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In preschool and primary grade classes, STEM activities encourage experiential learning. The teacher should always ask as many open-ended questions as he or she can, and should encourage students to ask open-ended questions. Teaching students to think about bigger ideas or patterns is always a challenge, but with open-ended questions, students learn to observe the world around them. The benefit to these questions is that there is no wrong answer and as such, students gain confidence in themselves.
No teacher has to restructure his or her classroom to make it a STEM classroom. One of the best features about STEM-based learning is that because it is so hands on and creative teachers can easily incorporate it into most pre-established classroom routines.
STEM teaches children to figure out new ways of doing things. Even in preschool classrooms, this happens daily as students learn to play and interact with each other. As the teacher, the more you observe student behavior in your classroom, especially how students interact with the classroom world, the more great ideas you will get for STEM-based lessons and activities.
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The Game of What?
Open ended questions encourage STEM learning. Make a "Game of What" poster to display in your classroom setting. The poster should contain all of the questions below.
- What did you see happen?
- What did you try?
- What things do you notice about ___?
- What is another way to do this?
- What has changed now?
- What do you think caused ___?
- What do you think ___ might do?
- What might happen if we ___?
- What did you learn?
Use at least two of these questions daily and teach students to ask these questions of each other!
You'll be amazed at how much they learn!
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- Observation of natural surroundings
- Using fine motor skills
- Using gross motor skills
- Learning about healthy diet, exercise and eating
Our first game is entitled “What’s on My Plate?" and has a STEM science focus.
Give each student a white, dinner-sized paper plate and a small white dessert plate. Have a brief class conversation, asking what are “Everyday Foods," such as milk, bread, fruit and cheese and what are “Sometimes Foods," such as ice cream, cake or chips.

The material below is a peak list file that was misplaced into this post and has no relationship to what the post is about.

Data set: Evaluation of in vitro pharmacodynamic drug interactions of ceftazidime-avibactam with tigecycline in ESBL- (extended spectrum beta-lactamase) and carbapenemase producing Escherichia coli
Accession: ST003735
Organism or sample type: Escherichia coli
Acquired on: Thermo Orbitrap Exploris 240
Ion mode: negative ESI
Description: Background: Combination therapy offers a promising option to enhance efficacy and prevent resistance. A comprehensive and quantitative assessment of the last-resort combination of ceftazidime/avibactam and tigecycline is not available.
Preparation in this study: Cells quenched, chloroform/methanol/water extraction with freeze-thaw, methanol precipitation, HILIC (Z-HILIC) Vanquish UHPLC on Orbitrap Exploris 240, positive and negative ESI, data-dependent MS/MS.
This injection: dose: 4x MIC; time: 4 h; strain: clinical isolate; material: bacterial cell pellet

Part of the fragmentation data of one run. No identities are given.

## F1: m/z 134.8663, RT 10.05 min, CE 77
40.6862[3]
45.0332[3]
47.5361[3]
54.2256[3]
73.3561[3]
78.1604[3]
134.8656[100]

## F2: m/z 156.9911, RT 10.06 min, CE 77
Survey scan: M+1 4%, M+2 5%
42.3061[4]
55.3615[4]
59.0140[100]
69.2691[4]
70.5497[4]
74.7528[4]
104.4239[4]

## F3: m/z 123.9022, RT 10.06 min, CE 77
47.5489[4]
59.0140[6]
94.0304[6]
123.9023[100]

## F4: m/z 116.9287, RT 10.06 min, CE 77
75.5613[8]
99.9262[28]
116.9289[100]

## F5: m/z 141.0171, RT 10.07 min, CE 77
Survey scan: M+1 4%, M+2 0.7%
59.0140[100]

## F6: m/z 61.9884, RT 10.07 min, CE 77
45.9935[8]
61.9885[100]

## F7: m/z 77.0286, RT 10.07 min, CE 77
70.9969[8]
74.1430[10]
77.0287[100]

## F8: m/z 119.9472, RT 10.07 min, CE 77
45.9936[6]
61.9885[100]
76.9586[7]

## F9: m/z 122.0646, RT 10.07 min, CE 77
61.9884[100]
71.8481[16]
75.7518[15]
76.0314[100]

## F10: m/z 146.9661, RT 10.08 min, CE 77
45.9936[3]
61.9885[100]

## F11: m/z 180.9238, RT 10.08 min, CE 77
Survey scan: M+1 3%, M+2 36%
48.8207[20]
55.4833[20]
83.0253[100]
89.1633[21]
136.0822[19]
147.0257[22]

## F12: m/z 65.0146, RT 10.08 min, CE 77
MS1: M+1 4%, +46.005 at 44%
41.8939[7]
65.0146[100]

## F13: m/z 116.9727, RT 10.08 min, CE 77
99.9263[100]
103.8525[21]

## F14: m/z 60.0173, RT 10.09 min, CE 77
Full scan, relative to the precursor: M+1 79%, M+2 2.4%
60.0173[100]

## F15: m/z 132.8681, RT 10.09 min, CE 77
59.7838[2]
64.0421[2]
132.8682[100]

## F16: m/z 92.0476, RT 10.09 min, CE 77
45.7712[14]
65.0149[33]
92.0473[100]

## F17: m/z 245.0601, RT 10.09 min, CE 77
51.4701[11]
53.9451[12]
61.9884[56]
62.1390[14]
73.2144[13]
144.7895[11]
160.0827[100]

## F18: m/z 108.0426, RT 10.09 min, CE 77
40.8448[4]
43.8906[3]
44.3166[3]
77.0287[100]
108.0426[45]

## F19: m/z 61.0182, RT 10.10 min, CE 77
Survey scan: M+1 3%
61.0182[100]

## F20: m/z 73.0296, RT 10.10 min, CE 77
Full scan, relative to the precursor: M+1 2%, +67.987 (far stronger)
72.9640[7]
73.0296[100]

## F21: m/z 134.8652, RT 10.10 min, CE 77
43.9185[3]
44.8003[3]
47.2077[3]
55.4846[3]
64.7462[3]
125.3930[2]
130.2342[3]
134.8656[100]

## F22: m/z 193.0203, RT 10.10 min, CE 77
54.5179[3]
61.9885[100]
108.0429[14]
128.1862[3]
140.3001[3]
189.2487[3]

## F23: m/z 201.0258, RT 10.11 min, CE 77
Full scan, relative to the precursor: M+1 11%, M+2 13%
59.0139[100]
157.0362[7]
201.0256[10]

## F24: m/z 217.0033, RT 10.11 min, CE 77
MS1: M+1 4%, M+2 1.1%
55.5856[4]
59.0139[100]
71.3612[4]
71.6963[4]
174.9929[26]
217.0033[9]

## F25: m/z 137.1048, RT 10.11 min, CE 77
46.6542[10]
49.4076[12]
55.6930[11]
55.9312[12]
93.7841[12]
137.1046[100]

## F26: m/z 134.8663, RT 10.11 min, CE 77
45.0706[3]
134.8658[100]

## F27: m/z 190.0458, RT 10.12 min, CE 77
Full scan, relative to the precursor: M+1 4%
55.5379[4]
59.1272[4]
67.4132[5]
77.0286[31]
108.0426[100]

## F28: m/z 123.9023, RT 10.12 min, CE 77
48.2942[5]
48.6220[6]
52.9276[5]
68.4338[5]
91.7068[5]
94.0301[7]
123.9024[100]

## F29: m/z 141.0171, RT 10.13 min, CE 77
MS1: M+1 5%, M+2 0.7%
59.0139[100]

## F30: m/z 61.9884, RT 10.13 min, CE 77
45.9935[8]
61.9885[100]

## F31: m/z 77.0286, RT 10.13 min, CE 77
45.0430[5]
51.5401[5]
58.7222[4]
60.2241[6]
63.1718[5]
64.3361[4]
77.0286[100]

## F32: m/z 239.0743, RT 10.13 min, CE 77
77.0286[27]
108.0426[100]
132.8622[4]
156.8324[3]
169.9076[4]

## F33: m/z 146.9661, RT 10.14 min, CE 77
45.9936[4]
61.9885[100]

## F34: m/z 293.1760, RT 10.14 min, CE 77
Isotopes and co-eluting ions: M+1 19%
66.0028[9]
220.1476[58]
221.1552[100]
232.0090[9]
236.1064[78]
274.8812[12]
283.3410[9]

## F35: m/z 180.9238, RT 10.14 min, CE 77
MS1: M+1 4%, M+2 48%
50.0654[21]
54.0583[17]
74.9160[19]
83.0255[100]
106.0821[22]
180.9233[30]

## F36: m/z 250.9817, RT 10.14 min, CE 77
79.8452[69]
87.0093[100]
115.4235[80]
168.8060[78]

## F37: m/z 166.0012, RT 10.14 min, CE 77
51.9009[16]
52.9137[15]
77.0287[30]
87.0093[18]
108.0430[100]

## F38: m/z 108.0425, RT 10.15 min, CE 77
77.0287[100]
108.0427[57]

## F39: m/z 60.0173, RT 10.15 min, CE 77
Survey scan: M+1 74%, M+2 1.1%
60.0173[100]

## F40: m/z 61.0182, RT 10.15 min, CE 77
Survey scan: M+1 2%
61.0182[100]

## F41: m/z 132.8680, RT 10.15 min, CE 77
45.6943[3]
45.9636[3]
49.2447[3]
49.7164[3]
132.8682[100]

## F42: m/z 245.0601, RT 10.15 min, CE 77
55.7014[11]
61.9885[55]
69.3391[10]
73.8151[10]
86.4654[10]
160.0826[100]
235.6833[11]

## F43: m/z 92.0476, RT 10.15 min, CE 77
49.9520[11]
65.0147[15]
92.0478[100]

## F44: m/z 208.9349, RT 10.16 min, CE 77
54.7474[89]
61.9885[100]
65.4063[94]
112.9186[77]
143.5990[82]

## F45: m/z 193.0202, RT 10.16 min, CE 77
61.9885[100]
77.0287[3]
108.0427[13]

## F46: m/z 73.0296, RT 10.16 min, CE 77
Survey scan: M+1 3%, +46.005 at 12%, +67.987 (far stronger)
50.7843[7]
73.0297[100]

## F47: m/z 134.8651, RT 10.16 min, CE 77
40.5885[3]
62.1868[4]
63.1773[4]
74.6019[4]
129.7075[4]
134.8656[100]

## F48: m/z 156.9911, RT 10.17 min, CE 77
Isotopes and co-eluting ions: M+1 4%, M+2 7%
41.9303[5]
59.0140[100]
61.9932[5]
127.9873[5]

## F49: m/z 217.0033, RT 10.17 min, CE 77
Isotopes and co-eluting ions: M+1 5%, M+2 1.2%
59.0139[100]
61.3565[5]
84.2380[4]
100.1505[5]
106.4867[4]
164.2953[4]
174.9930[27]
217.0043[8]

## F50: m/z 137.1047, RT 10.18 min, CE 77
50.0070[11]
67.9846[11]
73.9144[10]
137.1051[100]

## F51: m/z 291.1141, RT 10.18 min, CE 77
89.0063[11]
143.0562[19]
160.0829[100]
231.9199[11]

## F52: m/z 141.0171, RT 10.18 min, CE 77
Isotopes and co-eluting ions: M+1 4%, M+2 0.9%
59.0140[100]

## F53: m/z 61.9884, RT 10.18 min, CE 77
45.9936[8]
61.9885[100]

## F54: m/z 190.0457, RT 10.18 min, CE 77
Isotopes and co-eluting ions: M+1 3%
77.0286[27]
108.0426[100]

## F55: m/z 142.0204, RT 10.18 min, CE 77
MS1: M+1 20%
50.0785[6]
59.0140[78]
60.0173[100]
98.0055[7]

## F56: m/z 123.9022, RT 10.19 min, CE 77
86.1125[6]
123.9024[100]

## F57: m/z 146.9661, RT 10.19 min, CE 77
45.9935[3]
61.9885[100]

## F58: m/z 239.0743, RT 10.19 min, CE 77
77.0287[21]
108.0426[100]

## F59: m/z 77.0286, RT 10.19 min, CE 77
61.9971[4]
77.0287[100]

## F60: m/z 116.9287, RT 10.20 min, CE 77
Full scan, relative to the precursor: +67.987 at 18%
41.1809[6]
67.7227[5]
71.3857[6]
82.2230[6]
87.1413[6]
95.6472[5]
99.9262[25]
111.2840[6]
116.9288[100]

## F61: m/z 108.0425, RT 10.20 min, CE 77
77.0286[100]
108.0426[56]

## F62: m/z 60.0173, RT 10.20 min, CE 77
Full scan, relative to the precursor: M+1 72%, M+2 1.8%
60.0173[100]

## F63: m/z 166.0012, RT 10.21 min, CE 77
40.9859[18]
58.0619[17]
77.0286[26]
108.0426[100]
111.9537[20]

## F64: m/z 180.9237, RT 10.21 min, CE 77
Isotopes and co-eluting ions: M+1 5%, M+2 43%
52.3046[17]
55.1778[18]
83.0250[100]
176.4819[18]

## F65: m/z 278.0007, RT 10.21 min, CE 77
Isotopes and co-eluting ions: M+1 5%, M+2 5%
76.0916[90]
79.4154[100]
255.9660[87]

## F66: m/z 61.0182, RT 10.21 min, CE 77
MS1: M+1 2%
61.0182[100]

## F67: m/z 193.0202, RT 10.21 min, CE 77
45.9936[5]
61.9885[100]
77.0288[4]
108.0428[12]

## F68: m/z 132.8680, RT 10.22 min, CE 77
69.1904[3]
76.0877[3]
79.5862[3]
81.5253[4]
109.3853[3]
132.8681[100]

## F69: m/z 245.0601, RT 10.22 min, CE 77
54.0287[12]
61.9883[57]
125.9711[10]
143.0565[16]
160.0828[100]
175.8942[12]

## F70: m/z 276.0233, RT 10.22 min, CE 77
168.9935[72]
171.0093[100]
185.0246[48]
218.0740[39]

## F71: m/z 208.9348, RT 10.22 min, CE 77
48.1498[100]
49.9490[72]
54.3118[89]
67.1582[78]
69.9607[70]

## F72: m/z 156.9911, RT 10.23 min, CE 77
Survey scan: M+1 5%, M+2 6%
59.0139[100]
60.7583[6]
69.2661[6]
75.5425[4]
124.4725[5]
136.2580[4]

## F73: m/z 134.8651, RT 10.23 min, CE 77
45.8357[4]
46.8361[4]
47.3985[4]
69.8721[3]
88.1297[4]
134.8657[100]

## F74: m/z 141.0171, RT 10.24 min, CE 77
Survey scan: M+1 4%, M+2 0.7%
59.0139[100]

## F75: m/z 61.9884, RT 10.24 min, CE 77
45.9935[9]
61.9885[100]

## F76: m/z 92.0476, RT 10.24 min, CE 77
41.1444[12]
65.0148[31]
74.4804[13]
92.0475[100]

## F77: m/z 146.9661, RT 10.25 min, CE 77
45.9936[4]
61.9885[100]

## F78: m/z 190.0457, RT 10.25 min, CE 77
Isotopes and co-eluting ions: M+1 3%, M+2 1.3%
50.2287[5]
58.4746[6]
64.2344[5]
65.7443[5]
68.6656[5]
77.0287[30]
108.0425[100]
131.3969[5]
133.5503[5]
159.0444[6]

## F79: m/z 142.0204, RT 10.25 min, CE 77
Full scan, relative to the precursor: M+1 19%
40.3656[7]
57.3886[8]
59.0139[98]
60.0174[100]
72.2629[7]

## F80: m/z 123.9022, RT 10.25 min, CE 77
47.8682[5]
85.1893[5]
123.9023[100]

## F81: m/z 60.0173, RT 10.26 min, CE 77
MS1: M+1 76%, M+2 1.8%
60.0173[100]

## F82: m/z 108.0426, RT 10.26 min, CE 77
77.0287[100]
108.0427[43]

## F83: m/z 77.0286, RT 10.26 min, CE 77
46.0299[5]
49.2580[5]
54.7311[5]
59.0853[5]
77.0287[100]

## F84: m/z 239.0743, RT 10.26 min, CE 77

Ask what students like to eat for breakfast or as a special snack. Have students draw a plate of “Everyday food" on their dinner plates using crayons. Have students draw a picture of their special snack food on their dessert plates. Display plates on a dinner table themed bulletin board to remind students about nutrition habits.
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Here are some ideas on how to teach engineering in the primary grades:
- Block towers
- Car ramps built from blocks
- Tinker Toys and Lincoln Logs
- Pillow forts
- Tents for camping indoors
Play a STEM engineering game centered on ramps. Line your students up in pairs of two and take them for a walk around the school. Ask them to look for places where there are stairs and where there are ramps.
Come back to the classroom and show them a rolling cart or chair. Ask the students what they would have to do to take this chair up a set of stairs. Ask what they would have to do to take this chair on a ramp. Then, give each pair of students a bag of blocks and a small toy car. Have them build a ramp out of the blocks that the toy car can roll down.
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Some of the technology young students can learn about is...
- Tooth brushing
- Phone dialing
- Touch games on a leap pad or tablet
- Simple coding games
- Sing-alongs with DVDs
Try a technology-based application centered on dinosaurs and coding.
Daisy the Dinosaur is an early coding app designed for iPads. By dragging and dropping simple directions, such as “jump," “spin," “repeat five" and so on, students can make the tiny dinosaur move across the screen. Once they learn the control board, they can make her do all sorts of tricks. The free app is a great early introduction to coding technology for students.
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Incorporate more math activities into your classroom with these ideas
- Beaded or macaroni necklaces that follow a pattern
- Paper dolls with buttons glued on at precise places
- Grocery shopping corners with bins divided by amounts
- Play money sorted into piles
Finally, get creative with STEM math by making noodle necklaces. This project is perfect during the holiday season or around Mother’s Day because students can create a noodle necklace for their mother or grandmother.
Put noodles of different types in bowls (they must be tubular noodles). Give each student an image of a pattern to follow, such as two ziti noodles, then one elbow noodle and so on. Have students string the noodles on a colorful piece of yarn, following the pattern. Tie yarn at ends and help students wrap for a gift.